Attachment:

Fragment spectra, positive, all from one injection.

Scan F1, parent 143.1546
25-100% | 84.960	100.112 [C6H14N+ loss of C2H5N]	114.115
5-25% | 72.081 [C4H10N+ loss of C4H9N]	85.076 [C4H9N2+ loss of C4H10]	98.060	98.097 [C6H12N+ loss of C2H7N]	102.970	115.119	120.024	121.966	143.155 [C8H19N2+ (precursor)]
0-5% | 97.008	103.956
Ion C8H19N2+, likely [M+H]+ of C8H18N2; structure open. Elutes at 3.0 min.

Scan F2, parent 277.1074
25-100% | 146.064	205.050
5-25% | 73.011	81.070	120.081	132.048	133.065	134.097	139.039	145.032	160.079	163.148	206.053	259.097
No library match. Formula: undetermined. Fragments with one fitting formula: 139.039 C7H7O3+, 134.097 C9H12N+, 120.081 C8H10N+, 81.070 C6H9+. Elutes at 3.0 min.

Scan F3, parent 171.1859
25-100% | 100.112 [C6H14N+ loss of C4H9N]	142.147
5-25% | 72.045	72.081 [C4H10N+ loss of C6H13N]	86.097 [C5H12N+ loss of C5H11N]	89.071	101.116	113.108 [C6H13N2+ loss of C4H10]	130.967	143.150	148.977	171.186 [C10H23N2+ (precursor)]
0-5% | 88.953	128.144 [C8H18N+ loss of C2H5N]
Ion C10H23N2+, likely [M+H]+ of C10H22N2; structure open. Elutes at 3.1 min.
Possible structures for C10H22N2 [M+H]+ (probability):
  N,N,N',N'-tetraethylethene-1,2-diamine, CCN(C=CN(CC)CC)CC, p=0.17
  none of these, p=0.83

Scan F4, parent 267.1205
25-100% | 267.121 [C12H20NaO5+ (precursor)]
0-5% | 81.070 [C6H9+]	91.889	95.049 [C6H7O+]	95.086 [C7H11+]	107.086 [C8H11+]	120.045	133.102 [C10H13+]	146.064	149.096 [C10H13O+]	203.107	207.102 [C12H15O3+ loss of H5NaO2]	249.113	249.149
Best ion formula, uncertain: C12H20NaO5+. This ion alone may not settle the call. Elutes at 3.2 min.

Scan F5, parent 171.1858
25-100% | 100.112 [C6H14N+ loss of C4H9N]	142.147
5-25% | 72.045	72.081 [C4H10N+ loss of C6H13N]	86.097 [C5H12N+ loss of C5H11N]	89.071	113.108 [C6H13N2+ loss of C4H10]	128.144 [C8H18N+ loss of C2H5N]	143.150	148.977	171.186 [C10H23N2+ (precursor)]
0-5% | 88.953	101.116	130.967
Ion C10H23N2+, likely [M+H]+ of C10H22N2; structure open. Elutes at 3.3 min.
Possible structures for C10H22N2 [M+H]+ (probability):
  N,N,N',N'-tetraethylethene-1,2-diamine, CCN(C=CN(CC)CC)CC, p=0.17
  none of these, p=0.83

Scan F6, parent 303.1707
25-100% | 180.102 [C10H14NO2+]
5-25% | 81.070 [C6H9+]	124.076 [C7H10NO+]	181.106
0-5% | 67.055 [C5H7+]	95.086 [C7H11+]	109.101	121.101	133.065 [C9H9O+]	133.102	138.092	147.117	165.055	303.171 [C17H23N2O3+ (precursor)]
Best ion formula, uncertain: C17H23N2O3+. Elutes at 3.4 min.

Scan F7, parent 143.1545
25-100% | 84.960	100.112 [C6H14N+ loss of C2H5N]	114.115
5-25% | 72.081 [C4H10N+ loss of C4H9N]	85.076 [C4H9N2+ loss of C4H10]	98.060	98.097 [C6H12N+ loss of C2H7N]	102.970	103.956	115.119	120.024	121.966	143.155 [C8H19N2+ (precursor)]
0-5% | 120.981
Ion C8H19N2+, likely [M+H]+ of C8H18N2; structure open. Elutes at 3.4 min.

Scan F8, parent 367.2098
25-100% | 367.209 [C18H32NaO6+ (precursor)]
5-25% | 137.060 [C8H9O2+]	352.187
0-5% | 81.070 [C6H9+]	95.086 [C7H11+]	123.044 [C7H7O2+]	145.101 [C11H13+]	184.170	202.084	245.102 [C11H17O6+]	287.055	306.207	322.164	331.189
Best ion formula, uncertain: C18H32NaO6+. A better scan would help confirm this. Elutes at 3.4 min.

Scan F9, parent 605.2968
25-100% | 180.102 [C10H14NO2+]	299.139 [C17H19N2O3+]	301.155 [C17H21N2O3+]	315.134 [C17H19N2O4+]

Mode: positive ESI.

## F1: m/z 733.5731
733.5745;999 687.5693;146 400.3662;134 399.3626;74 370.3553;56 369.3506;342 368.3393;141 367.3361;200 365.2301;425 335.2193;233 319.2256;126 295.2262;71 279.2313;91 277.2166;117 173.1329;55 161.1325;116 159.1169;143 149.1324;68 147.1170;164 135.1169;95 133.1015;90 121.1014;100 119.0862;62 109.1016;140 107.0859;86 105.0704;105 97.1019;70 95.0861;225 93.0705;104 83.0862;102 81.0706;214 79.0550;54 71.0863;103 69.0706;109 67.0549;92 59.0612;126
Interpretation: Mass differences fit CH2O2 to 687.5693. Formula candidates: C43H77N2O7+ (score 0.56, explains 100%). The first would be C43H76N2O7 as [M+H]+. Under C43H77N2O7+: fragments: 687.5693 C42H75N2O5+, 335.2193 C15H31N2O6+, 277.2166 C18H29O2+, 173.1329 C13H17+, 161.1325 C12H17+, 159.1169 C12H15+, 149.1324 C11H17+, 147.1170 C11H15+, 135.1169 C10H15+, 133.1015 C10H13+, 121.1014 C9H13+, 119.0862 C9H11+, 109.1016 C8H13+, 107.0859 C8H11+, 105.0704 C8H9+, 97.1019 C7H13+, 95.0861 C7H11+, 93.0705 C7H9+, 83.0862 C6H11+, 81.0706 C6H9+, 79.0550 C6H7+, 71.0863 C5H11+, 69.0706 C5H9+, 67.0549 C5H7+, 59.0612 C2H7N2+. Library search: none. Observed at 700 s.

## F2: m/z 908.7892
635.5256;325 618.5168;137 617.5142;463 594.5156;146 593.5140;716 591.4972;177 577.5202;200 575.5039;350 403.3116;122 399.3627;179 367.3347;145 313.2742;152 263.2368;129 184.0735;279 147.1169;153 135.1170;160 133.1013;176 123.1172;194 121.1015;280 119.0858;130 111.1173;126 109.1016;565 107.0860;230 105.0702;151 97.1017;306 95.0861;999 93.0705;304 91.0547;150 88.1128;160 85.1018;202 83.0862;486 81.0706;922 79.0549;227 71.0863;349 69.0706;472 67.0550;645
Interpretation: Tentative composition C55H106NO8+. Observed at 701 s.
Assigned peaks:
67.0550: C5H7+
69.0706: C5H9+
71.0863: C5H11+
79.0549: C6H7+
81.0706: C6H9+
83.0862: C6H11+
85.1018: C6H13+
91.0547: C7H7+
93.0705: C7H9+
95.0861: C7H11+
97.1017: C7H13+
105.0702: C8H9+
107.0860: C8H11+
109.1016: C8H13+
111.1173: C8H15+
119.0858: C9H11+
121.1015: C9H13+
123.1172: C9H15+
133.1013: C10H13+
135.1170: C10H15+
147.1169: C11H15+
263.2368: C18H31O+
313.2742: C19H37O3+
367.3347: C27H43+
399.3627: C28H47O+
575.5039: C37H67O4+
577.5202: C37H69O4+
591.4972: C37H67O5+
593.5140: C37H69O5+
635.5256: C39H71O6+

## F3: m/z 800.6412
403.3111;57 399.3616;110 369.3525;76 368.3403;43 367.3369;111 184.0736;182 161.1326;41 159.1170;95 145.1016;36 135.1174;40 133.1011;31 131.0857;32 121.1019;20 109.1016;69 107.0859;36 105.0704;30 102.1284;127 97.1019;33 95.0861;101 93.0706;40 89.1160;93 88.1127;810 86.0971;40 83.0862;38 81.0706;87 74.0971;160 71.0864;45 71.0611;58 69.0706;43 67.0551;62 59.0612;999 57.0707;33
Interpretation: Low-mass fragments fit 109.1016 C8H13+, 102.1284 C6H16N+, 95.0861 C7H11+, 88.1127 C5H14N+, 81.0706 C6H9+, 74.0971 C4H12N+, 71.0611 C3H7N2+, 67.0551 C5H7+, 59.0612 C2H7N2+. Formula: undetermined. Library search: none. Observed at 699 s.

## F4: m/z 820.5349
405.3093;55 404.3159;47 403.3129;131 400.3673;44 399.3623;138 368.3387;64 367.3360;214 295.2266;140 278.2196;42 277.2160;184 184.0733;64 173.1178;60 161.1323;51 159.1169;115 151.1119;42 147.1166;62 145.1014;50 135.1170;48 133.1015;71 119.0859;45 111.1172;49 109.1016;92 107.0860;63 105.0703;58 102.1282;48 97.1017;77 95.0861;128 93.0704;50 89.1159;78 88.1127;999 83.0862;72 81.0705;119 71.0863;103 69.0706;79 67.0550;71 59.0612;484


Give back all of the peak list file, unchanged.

Fragment spectra, positive, all from one injection.

Scan F1, parent 143.1546
25-100% | 84.960	100.112 [C6H14N+ loss of C2H5N]	114.115
5-25% | 72.081 [C4H10N+ loss of C4H9N]	85.076 [C4H9N2+ loss of C4H10]	98.060	98.097 [C6H12N+ loss of C2H7N]	102.970	115.119	120.024	121.966	143.155 [C8H19N2+ (precursor)]
0-5% | 97.008	103.956
Ion C8H19N2+, likely [M+H]+ of C8H18N2; structure open. Elutes at 3.0 min.

Scan F2, parent 277.1074
25-100% | 146.064	205.050
5-25% | 73.011	81.070	120.081	132.048	133.065	134.097	139.039	145.032	160.079	163.148	206.053	259.097
No library match. Formula: undetermined. Fragments with one fitting formula: 139.039 C7H7O3+, 134.097 C9H12N+, 120.081 C8H10N+, 81.070 C6H9+. Elutes at 3.0 min.

Scan F3, parent 171.1859
25-100% | 100.112 [C6H14N+ loss of C4H9N]	142.147
5-25% | 72.045	72.081 [C4H10N+ loss of C6H13N]	86.097 [C5H12N+ loss of C5H11N]	89.071	101.116	113.108 [C6H13N2+ loss of C4H10]	130.967	143.150	148.977	171.186 [C10H23N2+ (precursor)]
0-5% | 88.953	128.144 [C8H18N+ loss of C2H5N]
Ion C10H23N2+, likely [M+H]+ of C10H22N2; structure open. Elutes at 3.1 min.
Possible structures for C10H22N2 [M+H]+ (probability):
  N,N,N',N'-tetraethylethene-1,2-diamine, CCN(C=CN(CC)CC)CC, p=0.17
  none of these, p=0.83

Scan F4, parent 267.1205
25-100% | 267.121 [C12H20NaO5+ (precursor)]
0-5% | 81.070 [C6H9+]	91.889	95.049 [C6H7O+]	95.086 [C7H11+]	107.086 [C8H11+]	120.045	133.102 [C10H13+]	146.064	149.096 [C10H13O+]	203.107	207.102 [C12H15O3+ loss of H5NaO2]	249.113	249.149
Best ion formula, uncertain: C12H20NaO5+. This ion alone may not settle the call. Elutes at 3.2 min.

Scan F5, parent 171.1858
25-100% | 100.112 [C6H14N+ loss of C4H9N]	142.147
5-25% | 72.045	72.081 [C4H10N+ loss of C6H13N]	86.097 [C5H12N+ loss of C5H11N]	89.071	113.108 [C6H13N2+ loss of C4H10]	128.144 [C8H18N+ loss of C2H5N]	143.150	148.977	171.186 [C10H23N2+ (precursor)]
0-5% | 88.953	101.116	130.967
Ion C10H23N2+, likely [M+H]+ of C10H22N2; structure open. Elutes at 3.3 min.
Possible structures for C10H22N2 [M+H]+ (probability):
  N,N,N',N'-tetraethylethene-1,2-diamine, CCN(C=CN(CC)CC)CC, p=0.17
  none of these, p=0.83

Scan F6, parent 303.1707
25-100% | 180.102 [C10H14NO2+]
5-25% | 81.070 [C6H9+]	124.076 [C7H10NO+]	181.106
0-5% | 67.055 [C5H7+]	95.086 [C7H11+]	109.101	121.101	133.065 [C9H9O+]	133.102	138.092	147.117	165.055	303.171 [C17H23N2O3+ (precursor)]
Best ion formula, uncertain: C17H23N2O3+. Elutes at 3.4 min.

Scan F7, parent 143.1545
25-100% | 84.960	100.112 [C6H14N+ loss of C2H5N]	114.115
5-25% | 72.081 [C4H10N+ loss of C4H9N]	85.076 [C4H9N2+ loss of C4H10]	98.060	98.097 [C6H12N+ loss of C2H7N]	102.970	103.956	115.119	120.024	121.966	143.155 [C8H19N2+ (precursor)]
0-5% | 120.981
Ion C8H19N2+, likely [M+H]+ of C8H18N2; structure open. Elutes at 3.4 min.

Scan F8, parent 367.2098
25-100% | 367.209 [C18H32NaO6+ (precursor)]
5-25% | 137.060 [C8H9O2+]	352.187
0-5% | 81.070 [C6H9+]	95.086 [C7H11+]	123.044 [C7H7O2+]	145.101 [C11H13+]	184.170	202.084	245.102 [C11H17O6+]	287.055	306.207	322.164	331.189
Best ion formula, uncertain: C18H32NaO6+. A better scan would help confirm this. Elutes at 3.4 min.

Scan F9, parent 605.2968
25-100% | 180.102 [C10H14NO2+]	299.139 [C17H19N2O3+]	301.155 [C17H21N2O3+]	315.134 [C17H19N2O4+]

Mode: positive ESI.

## F1: m/z 733.5731
733.5745;999 687.5693;146 400.3662;134 399.3626;74 370.3553;56 369.3506;342 368.3393;141 367.3361;200 365.2301;425 335.2193;233 319.2256;126 295.2262;71 279.2313;91 277.2166;117 173.1329;55 161.1325;116 159.1169;143 149.1324;68 147.1170;164 135.1169;95 133.1015;90 121.1014;100 119.0862;62 109.1016;140 107.0859;86 105.0704;105 97.1019;70 95.0861;225 93.0705;104 83.0862;102 81.0706;214 79.0550;54 71.0863;103 69.0706;109 67.0549;92 59.0612;126
Interpretation: Mass differences fit CH2O2 to 687.5693. Formula candidates: C43H77N2O7+ (score 0.56, explains 100%). The first would be C43H76N2O7 as [M+H]+. Under C43H77N2O7+: fragments: 687.5693 C42H75N2O5+, 335.2193 C15H31N2O6+, 277.2166 C18H29O2+, 173.1329 C13H17+, 161.1325 C12H17+, 159.1169 C12H15+, 149.1324 C11H17+, 147.1170 C11H15+, 135.1169 C10H15+, 133.1015 C10H13+, 121.1014 C9H13+, 119.0862 C9H11+, 109.1016 C8H13+, 107.0859 C8H11+, 105.0704 C8H9+, 97.1019 C7H13+, 95.0861 C7H11+, 93.0705 C7H9+, 83.0862 C6H11+, 81.0706 C6H9+, 79.0550 C6H7+, 71.0863 C5H11+, 69.0706 C5H9+, 67.0549 C5H7+, 59.0612 C2H7N2+. Library search: none. Observed at 700 s.

## F2: m/z 908.7892
635.5256;325 618.5168;137 617.5142;463 594.5156;146 593.5140;716 591.4972;177 577.5202;200 575.5039;350 403.3116;122 399.3627;179 367.3347;145 313.2742;152 263.2368;129 184.0735;279 147.1169;153 135.1170;160 133.1013;176 123.1172;194 121.1015;280 119.0858;130 111.1173;126 109.1016;565 107.0860;230 105.0702;151 97.1017;306 95.0861;999 93.0705;304 91.0547;150 88.1128;160 85.1018;202 83.0862;486 81.0706;922 79.0549;227 71.0863;349 69.0706;472 67.0550;645
Interpretation: Tentative composition C55H106NO8+. Observed at 701 s.
Assigned peaks:
67.0550: C5H7+
69.0706: C5H9+
71.0863: C5H11+
79.0549: C6H7+
81.0706: C6H9+
83.0862: C6H11+
85.1018: C6H13+
91.0547: C7H7+
93.0705: C7H9+
95.0861: C7H11+
97.1017: C7H13+
105.0702: C8H9+
107.0860: C8H11+
109.1016: C8H13+
111.1173: C8H15+
119.0858: C9H11+
121.1015: C9H13+
123.1172: C9H15+
133.1013: C10H13+
135.1170: C10H15+
147.1169: C11H15+
263.2368: C18H31O+
313.2742: C19H37O3+
367.3347: C27H43+
399.3627: C28H47O+
575.5039: C37H67O4+
577.5202: C37H69O4+
591.4972: C37H67O5+
593.5140: C37H69O5+
635.5256: C39H71O6+

## F3: m/z 800.6412
403.3111;57 399.3616;110 369.3525;76 368.3403;43 367.3369;111 184.0736;182 161.1326;41 159.1170;95 145.1016;36 135.1174;40 133.1011;31 131.0857;32 121.1019;20 109.1016;69 107.0859;36 105.0704;30 102.1284;127 97.1019;33 95.0861;101 93.0706;40 89.1160;93 88.1127;810 86.0971;40 83.0862;38 81.0706;87 74.0971;160 71.0864;45 71.0611;58 69.0706;43 67.0551;62 59.0612;999 57.0707;33
Interpretation: Low-mass fragments fit 109.1016 C8H13+, 102.1284 C6H16N+, 95.0861 C7H11+, 88.1127 C5H14N+, 81.0706 C6H9+, 74.0971 C4H12N+, 71.0611 C3H7N2+, 67.0551 C5H7+, 59.0612 C2H7N2+. Formula: undetermined. Library search: none. Observed at 699 s.

## F4: m/z 820.5349
405.3093;55 404.3159;47 403.3129;131 400.3673;44 399.3623;138 368.3387;64 367.3360;214 295.2266;140 278.2196;42 277.2160;184 184.0733;64 173.1178;60 161.1323;51 159.1169;115 151.1119;42 147.1166;62 145.1014;50 135.1170;48 133.1015;71 119.0859;45 111.1172;49 109.1016;92 107.0860;63 105.0703;58 102.1282;48 97.1017;77 95.0861;128 93.0704;50 89.1159;78 88.1127;999 83.0862;72 81.0705;119 71.0863;103 69.0706;79 67.0550;71 59.0612;484